So, you've got some PSP games that you totally backed up from your own legally purchased UMDs? You probably want PPSSPP to play them on Android. This emulator has more than 10 million downloads, and development is very active. In the latest v1.5.4 update, PPSSPP gains support for the Vulkan API. That means a big performance boost on supported devices.
Android apps have gotten more powerful and faster over the years, but there are still times when a desktop program is necessary. Usually that means you need to hop over to your (for example) Windows computer, but the ExaGear Windows Emulator can run those programs on Android. So, Android devices and select Chromebooks have access to a ton of desktop applications in theory. ExaGear is not perfect, and it'll cost you $30 to test yourself.
The name Genymobile is well-known throughout the Android development community for building a very fast and efficient emulator before it was cool. Today, Genymobile announced an ambitious new direction for the technology: Genymotion Cloud. Tagged as the first cloud-based Android emulator, Genymotion Cloud is targeted at business and enterprise customers with some big new collaboration and automated testing features.
An Android emulator remains at the heart of Genymotion Cloud, but as the name implies, the emulators are running remotely. The idea here is that it's possible to set up an instance for use in a wide variety of ways.
The games of yesteryear might not look as pretty as today's games, but they still have a lot going for them. The problem is dealing with a dozen different emulators for each platform. RetroArch offers support for a ton of different classic systems, and it just got an update to v1.3 and it supports even more games.
Microsoft surprised Android developers last year with the launch of a brand new emulator designed for performance and features that aren't available anywhere else. While the initial Preview release only included an image for KitKat, subsequent updates introduced an expanded set of emulator images and some valuable new features. While a high-speed emulator is certainly compelling, many developers still didn't adopt it because it had to be downloaded and installed alongside a very large Visual Studio package, not to mention it was also frustrating to set up for use with other IDEs. Last week, Microsoft unburdened the emulator and released it as a standalone download along with step-by-step instructions to set it up to easily run with Android Studio and Eclipse with ADT.
Android Wear is designed to make sense for a tiny screen that's going to be on your wrist. Everything is handled with large buttons, swipes, and gestures. Macintosh System 6, on the other hand, has tiny buttons and requires a mouse. You'd never really want to run it on a smartwatch, but you can. Corbin Davenport is here to prove it.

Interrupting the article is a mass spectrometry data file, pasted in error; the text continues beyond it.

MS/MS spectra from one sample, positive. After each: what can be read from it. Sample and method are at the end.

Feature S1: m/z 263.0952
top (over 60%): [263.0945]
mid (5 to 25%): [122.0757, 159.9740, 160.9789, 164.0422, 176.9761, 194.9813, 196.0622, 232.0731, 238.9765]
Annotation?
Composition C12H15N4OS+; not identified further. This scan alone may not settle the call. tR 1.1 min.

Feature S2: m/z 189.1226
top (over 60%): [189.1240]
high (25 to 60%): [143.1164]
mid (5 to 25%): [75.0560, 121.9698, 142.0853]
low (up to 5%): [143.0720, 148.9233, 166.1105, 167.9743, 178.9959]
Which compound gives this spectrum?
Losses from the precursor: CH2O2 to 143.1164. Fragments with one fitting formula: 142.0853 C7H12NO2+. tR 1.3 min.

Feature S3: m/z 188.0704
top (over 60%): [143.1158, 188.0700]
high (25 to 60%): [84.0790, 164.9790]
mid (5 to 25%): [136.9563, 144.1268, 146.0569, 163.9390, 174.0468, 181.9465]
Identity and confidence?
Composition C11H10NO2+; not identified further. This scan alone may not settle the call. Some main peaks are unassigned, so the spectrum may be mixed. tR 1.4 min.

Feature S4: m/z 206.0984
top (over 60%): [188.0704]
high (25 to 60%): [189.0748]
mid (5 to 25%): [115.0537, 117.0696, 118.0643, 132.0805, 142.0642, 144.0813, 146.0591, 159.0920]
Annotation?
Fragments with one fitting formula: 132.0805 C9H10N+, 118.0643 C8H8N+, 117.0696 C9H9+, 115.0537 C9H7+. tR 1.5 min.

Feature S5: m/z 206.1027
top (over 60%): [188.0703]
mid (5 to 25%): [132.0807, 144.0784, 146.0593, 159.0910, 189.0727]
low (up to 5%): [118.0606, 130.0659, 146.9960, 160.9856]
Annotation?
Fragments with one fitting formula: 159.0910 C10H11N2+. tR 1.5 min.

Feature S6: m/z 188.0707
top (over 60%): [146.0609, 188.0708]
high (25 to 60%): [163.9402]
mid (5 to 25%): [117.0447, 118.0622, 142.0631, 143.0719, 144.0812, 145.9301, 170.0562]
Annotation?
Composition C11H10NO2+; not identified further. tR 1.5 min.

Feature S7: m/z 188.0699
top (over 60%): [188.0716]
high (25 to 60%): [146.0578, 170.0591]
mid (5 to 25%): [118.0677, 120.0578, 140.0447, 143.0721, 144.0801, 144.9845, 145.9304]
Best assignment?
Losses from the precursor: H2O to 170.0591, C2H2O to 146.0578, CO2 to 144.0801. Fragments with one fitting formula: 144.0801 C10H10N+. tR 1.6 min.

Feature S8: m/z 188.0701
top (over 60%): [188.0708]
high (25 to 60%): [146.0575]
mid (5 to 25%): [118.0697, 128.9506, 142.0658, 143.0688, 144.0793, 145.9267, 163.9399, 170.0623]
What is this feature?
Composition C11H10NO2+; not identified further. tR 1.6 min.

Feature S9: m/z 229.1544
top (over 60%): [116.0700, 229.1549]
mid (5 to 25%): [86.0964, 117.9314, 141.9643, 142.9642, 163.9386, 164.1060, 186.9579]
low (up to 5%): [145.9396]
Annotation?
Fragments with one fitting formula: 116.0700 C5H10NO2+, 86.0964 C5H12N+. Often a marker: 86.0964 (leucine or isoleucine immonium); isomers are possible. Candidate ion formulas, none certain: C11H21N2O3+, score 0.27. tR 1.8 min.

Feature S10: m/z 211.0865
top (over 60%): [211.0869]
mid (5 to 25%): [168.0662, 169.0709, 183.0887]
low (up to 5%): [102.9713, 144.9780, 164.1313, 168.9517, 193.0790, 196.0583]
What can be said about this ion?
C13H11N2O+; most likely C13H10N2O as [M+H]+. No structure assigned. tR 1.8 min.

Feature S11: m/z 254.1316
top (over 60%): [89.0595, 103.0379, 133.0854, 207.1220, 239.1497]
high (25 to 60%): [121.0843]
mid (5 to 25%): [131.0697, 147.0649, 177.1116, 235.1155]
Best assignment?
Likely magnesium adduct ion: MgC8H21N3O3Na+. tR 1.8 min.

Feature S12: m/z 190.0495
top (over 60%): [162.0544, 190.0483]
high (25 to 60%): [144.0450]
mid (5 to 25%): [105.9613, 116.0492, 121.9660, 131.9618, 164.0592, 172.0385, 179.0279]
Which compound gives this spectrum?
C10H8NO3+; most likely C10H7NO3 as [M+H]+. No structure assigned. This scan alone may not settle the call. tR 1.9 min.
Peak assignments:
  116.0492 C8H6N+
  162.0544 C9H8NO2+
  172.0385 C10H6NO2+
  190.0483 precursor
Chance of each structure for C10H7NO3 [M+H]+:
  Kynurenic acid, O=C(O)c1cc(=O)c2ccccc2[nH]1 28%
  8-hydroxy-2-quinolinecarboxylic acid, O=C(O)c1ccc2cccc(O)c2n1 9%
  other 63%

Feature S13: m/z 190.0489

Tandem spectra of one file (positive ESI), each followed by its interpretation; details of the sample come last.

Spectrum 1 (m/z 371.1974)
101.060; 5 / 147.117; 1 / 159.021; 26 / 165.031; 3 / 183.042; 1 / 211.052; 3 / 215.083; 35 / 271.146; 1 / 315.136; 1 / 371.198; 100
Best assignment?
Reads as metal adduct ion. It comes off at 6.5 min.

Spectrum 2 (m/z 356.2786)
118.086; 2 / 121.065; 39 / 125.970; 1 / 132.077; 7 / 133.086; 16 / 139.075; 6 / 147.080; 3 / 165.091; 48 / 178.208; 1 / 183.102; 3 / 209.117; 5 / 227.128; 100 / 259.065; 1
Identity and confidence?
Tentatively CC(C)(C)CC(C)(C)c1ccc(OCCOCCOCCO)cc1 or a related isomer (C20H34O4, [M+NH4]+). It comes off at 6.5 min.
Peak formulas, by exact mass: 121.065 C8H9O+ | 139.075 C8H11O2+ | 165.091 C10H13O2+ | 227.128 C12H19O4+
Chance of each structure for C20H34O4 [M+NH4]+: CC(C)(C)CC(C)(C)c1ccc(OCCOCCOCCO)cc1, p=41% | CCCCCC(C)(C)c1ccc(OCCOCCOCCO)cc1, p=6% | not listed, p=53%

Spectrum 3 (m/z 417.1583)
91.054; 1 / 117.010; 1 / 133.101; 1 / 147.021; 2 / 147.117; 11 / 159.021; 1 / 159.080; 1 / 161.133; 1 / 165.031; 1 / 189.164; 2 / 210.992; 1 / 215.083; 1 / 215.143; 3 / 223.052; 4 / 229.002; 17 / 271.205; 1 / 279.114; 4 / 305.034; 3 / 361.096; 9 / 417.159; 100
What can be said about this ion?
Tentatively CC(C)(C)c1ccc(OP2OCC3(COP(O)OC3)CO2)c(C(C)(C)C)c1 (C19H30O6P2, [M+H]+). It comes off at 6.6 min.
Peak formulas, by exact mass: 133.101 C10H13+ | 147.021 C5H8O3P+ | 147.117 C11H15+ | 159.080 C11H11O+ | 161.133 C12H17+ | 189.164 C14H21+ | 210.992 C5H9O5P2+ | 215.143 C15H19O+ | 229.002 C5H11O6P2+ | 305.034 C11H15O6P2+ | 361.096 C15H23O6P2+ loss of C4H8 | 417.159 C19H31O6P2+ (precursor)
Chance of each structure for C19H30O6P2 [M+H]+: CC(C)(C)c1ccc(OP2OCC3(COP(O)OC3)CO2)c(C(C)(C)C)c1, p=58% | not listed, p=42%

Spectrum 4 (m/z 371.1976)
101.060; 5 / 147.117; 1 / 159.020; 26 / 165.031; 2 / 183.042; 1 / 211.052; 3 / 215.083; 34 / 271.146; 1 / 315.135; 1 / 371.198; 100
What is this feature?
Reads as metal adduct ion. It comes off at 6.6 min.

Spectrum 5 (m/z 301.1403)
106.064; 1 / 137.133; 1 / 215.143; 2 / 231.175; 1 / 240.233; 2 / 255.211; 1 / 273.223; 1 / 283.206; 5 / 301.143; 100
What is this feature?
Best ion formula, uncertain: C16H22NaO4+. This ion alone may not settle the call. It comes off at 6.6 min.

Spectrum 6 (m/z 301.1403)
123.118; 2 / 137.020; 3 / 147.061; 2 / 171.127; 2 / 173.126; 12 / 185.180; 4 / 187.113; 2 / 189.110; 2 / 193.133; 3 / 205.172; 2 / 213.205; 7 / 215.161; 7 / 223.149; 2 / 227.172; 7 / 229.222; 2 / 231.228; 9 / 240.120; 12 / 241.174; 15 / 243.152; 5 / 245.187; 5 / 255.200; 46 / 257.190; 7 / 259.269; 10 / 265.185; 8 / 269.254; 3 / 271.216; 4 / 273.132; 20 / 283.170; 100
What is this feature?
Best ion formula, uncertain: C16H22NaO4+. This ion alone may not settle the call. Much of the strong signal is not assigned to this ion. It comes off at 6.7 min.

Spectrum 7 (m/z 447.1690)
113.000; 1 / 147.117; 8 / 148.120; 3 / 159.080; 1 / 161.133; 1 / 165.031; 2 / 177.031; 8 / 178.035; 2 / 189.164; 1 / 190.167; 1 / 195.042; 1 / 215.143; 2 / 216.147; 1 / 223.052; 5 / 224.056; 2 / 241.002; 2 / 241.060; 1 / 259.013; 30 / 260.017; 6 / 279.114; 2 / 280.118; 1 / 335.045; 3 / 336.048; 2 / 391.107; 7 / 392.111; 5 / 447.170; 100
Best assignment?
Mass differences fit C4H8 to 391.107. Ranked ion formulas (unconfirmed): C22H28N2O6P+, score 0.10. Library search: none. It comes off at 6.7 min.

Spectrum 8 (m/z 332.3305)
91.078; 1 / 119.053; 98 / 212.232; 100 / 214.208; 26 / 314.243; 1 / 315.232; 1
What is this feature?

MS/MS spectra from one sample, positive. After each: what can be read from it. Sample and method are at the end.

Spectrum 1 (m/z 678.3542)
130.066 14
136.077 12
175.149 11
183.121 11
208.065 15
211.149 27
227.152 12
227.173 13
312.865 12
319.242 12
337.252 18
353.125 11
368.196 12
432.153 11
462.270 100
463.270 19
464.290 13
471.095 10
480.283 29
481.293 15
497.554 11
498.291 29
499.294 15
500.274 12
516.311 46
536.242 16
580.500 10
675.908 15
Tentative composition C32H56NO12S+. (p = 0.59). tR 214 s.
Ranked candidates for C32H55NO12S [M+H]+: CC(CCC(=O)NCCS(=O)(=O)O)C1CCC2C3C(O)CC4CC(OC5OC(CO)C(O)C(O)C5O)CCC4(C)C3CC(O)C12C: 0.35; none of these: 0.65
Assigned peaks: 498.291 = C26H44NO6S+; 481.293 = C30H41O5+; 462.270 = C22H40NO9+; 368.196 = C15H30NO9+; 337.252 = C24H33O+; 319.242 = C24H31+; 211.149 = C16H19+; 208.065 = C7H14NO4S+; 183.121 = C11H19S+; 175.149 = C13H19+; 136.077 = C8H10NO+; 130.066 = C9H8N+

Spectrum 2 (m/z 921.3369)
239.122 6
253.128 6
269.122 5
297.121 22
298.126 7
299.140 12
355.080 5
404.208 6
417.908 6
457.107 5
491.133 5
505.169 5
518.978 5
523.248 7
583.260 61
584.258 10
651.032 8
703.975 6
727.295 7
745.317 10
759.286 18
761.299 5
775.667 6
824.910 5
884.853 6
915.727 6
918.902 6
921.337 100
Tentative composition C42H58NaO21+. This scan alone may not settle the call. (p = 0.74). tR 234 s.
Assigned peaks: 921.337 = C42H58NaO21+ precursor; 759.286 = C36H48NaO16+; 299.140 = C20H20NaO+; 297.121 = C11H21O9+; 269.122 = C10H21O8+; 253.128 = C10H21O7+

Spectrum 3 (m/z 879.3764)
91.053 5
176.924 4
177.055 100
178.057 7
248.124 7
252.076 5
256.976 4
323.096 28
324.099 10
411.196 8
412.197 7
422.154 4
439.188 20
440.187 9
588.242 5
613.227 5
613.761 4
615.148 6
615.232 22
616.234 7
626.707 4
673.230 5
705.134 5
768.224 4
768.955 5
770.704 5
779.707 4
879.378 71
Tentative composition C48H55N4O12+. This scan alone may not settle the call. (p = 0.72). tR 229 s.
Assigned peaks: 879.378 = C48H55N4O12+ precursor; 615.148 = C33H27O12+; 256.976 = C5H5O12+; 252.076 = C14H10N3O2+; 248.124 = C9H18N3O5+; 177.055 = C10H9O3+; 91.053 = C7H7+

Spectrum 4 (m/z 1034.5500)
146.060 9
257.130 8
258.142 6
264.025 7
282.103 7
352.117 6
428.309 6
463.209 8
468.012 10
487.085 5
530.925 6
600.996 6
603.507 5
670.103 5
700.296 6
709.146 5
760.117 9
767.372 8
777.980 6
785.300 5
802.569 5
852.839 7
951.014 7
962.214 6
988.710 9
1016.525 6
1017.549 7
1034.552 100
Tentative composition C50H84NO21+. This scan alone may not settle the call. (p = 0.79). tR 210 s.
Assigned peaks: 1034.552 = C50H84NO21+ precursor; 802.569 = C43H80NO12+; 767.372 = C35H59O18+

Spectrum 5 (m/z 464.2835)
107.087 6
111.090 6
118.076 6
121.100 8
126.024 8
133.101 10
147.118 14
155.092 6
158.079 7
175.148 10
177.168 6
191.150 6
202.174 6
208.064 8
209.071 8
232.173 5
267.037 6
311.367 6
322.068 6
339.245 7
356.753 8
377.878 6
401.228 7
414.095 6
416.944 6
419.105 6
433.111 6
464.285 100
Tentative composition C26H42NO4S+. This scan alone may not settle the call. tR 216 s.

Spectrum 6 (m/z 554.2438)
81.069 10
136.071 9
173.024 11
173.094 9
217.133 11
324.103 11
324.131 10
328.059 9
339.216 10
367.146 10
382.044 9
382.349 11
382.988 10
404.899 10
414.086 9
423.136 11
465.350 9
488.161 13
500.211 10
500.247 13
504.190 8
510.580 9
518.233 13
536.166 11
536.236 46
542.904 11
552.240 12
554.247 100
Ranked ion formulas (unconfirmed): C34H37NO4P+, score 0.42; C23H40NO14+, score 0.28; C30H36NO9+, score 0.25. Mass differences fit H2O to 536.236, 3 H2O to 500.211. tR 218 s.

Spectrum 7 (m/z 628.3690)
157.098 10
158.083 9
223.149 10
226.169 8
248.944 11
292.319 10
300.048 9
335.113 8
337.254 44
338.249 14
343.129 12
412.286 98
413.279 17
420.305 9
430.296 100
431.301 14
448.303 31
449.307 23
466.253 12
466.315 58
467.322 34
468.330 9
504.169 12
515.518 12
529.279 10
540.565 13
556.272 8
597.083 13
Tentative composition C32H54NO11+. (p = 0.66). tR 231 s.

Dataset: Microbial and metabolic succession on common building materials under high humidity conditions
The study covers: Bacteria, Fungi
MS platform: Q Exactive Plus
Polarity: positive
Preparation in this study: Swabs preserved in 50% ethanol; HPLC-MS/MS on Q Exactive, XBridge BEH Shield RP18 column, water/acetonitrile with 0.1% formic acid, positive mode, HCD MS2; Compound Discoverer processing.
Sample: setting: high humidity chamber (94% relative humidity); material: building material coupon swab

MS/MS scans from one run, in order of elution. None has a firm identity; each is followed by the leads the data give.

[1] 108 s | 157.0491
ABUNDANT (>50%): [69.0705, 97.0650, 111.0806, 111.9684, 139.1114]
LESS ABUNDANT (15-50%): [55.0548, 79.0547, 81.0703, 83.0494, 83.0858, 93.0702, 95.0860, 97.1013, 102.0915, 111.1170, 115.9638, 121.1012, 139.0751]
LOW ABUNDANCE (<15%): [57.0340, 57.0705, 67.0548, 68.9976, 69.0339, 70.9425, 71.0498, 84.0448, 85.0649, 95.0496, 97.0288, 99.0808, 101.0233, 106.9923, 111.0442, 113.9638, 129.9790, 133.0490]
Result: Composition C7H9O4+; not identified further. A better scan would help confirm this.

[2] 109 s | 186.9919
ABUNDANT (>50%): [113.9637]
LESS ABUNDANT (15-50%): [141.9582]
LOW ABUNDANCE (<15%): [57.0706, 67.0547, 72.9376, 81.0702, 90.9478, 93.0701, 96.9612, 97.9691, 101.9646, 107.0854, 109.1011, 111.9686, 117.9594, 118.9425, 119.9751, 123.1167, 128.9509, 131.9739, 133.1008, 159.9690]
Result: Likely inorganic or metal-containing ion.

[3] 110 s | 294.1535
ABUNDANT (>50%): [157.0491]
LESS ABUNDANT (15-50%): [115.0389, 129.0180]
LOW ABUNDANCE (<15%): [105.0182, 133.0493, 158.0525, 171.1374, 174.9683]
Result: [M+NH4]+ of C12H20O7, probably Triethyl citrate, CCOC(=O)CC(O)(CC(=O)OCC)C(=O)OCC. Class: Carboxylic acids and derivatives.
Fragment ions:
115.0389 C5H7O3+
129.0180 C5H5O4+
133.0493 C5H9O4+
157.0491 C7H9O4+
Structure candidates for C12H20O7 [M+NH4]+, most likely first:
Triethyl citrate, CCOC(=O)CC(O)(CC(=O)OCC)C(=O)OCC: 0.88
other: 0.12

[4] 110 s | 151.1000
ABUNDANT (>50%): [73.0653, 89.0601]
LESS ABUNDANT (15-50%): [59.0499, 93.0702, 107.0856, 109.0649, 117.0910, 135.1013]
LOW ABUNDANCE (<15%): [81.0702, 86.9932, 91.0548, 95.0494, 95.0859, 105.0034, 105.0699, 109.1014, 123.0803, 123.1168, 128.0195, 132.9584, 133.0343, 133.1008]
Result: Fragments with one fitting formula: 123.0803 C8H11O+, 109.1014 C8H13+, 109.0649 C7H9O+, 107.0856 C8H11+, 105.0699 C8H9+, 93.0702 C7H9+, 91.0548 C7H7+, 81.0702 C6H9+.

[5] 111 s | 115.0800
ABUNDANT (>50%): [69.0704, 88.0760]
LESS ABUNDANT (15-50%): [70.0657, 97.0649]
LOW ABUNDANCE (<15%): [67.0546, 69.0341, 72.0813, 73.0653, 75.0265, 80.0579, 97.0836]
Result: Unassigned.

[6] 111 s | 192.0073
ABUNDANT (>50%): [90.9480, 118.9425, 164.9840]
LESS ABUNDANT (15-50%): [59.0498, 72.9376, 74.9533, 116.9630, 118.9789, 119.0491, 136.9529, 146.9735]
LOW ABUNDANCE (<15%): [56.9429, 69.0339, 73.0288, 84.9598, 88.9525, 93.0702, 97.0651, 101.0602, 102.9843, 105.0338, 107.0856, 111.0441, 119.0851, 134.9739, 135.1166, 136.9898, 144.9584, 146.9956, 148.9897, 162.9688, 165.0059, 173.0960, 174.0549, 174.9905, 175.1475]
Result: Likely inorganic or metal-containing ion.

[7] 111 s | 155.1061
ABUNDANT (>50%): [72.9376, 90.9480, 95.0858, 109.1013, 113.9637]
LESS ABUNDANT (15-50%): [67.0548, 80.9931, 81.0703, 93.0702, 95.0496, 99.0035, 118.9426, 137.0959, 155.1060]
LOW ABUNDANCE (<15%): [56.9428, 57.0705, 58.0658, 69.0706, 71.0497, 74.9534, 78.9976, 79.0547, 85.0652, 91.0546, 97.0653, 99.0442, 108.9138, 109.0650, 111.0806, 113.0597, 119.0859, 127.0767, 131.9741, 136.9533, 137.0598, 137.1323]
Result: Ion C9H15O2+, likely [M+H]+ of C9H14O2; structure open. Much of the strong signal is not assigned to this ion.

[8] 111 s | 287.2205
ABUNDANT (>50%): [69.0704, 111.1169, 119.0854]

Microsoft is in the midst of its annual Build conference. This is sort of like Google I/O or WWDC, but with fewer online viewers. Wednesday's keynote presentation was filled with announcements about Windows 10, the Microsoft Edge browser, an augmented reality headset, and quite a bit more. One product failed to earn stage time: the Visual Studio Emulator for Android, but developers may find renewed interest since the latest version is showing maturity as it expands through the addition of Device Profiles and a number of other recent enhancements.
We originally covered Microsoft's emulator for Android after a mid-November release during the Connect() conference.
When it comes to software development, there are two very distinct camps on the subject of tools: those who prefer to keep it simple with just a text editor and a compiler, and then those who go straight for a fully-featured IDE with all the bells and whistles. For more than a decade, the undisputed champion of IDEs is Microsoft with its assorted versions of Visual Studio. Having come from years of work on Visual Studio, nothing pained me more than the first (several) times I started up Eclipse. While Android Studio goes a long way towards a streamlined development experience, it still lacks much of the fit and finish of Visual Studio.
The Chromecast is already a pretty cheap device, but what if you don't have one handy? Developer Sebastian Mauer is working on an emulator for Android called CheapCast. It would allow you to treat any Android device like a Chromecast, and it looks to be working just fine in his proof of concept video.
The video shows a phone sending video to a tablet, but it could be any device, even an Android HDMI stick. The app will work for any web-based streaming option that runs on the Chromecast. However, tab casting is currently unfeasible as it uses WebRTC. CheapCast also doesn't need root to work.
The Dolphin Emulator on the desktop has breathed new life to old Gamecube and Wii games by making them playable on Windows, Mac OS, and Linux. It works with almost all retail games, upscales to 1080p, and even supports the Wiimote. The newly released Android port is basically lacking all of that, but at least it's here!
In its current state, Dolphin Emulator on Android is not viable for playing games. Think of it as a proof of concept. Games are going to crawl along at about 1 FPS, and crashes will be common while we wait for OpenGL ES 3 to be implemented (it's entirely CPU rendered right now).